Even with the best preparation in place, when a disaster does occur, the damage may be greater than expected. According to Barbara Sullivan, the tax collector and treasurer of Calaveras County, California, who was discussing the devastation of the 2015 California Butte Fire “you can’t prepare for an event like this.” Even with disaster plans in place for the county, the magnitude of the event was far beyond anything anticipated. As an example, during the event, Sullivan said she visited the county animal shelter and simply because she had on her county badge, volunteers quickly looked to her for direction in the chaos. She gladly assisted, as many pets and livestock were displaced in the disaster. The county and its residents are still trying recover from the devastation.
Mortgage lenders should be prepared to assist their borrower with information when a disaster occurs, such as helping them with insurance filings, securing the property and mitigating any additional damage. There will be government agencies, such as the Red Cross, Office of Emergency Services and others that will provide assistance if displacement occurs as well. Lenders should also consider how they will reach a borrower in the case that he or she has to move from the property due to damage.
After the Disaster
Finally, after the disaster an assessment of the damages and needed repairs needs to be conducted ensuring that the borrower does not become a victim. There are people who prey on these types of situations, such as unethical construction companies that often provide repairs that are of poor quality or incomplete resulting in further degradation of the property. If a lender has a program in place to help borrowers in these types of situations such as payment deferrals, they should offer it until the borrower is back on his or her feet. Helping the borrower get in touch with the local government agency is important as they will have services available and can answer questions.
The effect on real property can be dramatic; values of these properties in areas hit by disasters can be greatly impacted. Lenders could help homeowners navigate the government agencies that manage property taxes to better understand the changes that have occurred that will alter tax valuation including a possible delay in payment or exemption in the actual taxes owed because of the disaster.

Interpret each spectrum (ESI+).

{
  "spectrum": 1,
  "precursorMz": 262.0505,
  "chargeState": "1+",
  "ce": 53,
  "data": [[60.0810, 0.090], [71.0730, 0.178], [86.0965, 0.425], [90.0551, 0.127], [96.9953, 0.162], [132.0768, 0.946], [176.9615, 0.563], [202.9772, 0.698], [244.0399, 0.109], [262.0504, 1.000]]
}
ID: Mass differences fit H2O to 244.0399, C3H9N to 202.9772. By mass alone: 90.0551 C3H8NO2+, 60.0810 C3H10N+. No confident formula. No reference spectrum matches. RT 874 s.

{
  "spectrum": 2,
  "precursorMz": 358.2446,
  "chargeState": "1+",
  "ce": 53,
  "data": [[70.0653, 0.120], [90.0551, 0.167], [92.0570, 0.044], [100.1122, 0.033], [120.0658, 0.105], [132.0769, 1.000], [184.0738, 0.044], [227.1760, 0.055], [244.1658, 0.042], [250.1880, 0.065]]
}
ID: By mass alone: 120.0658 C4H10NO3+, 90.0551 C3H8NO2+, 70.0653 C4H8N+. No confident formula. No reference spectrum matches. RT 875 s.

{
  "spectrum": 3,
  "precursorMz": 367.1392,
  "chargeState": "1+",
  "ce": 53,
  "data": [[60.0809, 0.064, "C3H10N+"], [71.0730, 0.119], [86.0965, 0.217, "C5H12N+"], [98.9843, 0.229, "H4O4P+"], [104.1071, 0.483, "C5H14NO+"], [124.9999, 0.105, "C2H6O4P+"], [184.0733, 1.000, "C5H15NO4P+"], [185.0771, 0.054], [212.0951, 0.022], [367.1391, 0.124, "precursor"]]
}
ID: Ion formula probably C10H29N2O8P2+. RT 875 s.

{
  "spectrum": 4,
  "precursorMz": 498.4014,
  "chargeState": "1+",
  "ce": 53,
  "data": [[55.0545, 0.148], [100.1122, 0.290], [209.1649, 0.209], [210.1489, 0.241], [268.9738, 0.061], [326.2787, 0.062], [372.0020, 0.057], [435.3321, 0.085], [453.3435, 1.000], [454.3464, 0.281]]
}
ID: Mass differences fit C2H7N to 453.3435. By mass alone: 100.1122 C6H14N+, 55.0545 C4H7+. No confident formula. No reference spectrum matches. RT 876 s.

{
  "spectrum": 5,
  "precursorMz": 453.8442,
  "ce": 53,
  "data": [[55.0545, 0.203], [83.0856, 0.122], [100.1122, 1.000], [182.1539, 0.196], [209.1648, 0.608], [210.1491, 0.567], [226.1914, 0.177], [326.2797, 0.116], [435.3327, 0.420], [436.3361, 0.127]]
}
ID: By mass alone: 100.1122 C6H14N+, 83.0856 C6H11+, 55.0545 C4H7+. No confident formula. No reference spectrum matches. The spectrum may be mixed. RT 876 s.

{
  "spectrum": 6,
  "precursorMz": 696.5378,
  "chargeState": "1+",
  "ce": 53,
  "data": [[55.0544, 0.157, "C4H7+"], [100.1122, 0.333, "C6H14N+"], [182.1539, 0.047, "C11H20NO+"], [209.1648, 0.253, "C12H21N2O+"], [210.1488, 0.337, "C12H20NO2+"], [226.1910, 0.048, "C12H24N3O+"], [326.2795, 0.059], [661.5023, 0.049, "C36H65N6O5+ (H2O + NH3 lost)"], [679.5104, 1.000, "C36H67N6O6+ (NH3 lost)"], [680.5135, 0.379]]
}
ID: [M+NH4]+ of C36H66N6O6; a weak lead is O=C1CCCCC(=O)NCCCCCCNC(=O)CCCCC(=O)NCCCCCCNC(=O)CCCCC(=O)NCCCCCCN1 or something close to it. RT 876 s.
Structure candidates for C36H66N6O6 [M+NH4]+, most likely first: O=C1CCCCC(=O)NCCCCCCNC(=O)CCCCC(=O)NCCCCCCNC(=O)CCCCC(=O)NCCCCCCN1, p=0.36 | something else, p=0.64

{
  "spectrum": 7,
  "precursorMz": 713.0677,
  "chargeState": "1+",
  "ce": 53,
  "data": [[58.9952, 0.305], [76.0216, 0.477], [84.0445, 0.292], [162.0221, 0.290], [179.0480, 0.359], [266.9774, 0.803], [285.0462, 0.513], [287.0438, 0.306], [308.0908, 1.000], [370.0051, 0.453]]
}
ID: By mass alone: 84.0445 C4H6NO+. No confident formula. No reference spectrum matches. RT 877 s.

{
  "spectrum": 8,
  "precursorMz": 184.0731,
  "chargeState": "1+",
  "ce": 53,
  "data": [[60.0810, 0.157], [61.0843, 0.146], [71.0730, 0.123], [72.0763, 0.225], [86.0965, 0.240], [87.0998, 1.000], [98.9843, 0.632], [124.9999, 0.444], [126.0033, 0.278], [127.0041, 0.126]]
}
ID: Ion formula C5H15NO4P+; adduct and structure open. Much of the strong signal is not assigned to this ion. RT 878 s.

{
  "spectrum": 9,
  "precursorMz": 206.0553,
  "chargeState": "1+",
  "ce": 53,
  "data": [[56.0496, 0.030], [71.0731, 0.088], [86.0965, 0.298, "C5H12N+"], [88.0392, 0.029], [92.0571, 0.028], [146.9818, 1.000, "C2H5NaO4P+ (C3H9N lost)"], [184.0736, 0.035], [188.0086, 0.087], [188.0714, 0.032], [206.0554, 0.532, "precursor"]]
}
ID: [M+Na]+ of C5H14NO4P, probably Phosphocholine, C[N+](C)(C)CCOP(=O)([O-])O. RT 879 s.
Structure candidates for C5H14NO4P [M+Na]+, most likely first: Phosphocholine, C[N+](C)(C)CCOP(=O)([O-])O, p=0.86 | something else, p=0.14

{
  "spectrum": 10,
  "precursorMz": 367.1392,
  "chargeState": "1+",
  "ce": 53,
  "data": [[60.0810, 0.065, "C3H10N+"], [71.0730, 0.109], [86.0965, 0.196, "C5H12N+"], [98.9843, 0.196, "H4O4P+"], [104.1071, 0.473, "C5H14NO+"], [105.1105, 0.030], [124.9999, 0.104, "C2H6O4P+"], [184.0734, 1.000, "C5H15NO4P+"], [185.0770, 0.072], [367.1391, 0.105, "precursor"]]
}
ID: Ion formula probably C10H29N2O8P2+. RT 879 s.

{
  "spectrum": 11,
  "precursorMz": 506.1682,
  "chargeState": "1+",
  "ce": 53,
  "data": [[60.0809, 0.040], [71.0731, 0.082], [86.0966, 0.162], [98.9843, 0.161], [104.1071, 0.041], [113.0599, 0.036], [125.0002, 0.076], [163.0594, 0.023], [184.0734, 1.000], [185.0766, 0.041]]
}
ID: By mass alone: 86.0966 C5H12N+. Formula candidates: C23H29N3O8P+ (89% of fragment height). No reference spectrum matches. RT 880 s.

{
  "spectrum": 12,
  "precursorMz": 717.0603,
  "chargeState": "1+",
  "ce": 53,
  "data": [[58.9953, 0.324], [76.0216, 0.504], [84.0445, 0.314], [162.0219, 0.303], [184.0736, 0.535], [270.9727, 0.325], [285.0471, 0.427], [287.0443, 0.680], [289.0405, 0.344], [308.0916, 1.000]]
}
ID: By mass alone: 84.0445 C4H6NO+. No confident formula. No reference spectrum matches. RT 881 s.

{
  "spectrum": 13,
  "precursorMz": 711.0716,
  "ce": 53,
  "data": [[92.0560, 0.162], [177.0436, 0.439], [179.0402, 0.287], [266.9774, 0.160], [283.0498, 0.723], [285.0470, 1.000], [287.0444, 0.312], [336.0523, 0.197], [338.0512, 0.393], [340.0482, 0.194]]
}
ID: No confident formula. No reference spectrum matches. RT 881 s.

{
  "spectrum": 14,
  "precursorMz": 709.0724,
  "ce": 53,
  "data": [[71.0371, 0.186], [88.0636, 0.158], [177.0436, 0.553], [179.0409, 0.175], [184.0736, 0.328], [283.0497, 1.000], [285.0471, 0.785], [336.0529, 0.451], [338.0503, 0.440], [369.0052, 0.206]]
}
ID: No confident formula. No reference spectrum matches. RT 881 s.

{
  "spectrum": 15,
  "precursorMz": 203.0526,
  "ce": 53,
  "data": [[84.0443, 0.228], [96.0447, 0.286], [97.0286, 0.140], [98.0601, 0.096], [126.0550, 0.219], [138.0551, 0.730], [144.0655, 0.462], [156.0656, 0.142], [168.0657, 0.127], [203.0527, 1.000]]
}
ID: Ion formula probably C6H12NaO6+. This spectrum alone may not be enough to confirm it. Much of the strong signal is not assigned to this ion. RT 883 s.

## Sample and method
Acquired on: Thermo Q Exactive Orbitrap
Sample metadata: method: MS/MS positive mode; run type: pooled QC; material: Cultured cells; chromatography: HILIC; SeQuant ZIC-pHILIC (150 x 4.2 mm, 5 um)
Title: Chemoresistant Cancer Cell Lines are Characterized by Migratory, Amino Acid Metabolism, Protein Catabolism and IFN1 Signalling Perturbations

Property assessment and taxation changes vary by state, for example with California fires, the agencies follow a state law which is covered under reassessment for property damaged by natural disaster or calamity. The state allows the property owner to apply for a tax deferral based on the date of property damage and will prorate for the tax year in which the disaster occurred. Value reduction would occur after the fact in the form of a corrected bill. Texas, on the other hand, has a reassessment period that is based on the property status as of January 1 of that year, so any damages occurring after that period would not result in an immediate change for taxation. Properties in the area of these disasters will see some form of valuation decline going forward, all dependent on the direct effect of the disaster and whether or not they have corrected any property damage by the next assessment period.
Overall, lenders need to be proactive in their risk mitigation; the goal is to help the borrower stay in the property. They must be involved in the process of properly securing the property until any damage can be repaired. Keeping the property in a condition so it can be occupied is paramount.
Disaster mitigation, as it relates to securing properties, is a joint effort between lenders, borrowers and government agencies. The more involved a lender is in the process of preparation, the more valuation support they can lend. Having a recovery plan in place if a disaster does occur will help ensure that the borrower and lender will become whole again as quickly as possible.
About The Author
Fred R. Holstein is vice president and national tax setup manager for LERETA, a provider of tax and flood services to the Mortgage Industry. He can be reached at email@example.com.
Linda Johnson is a vice president and national agency relations and tax set up manager, with LERETA since 1986. She can be reached at firstname.lastname@example.org.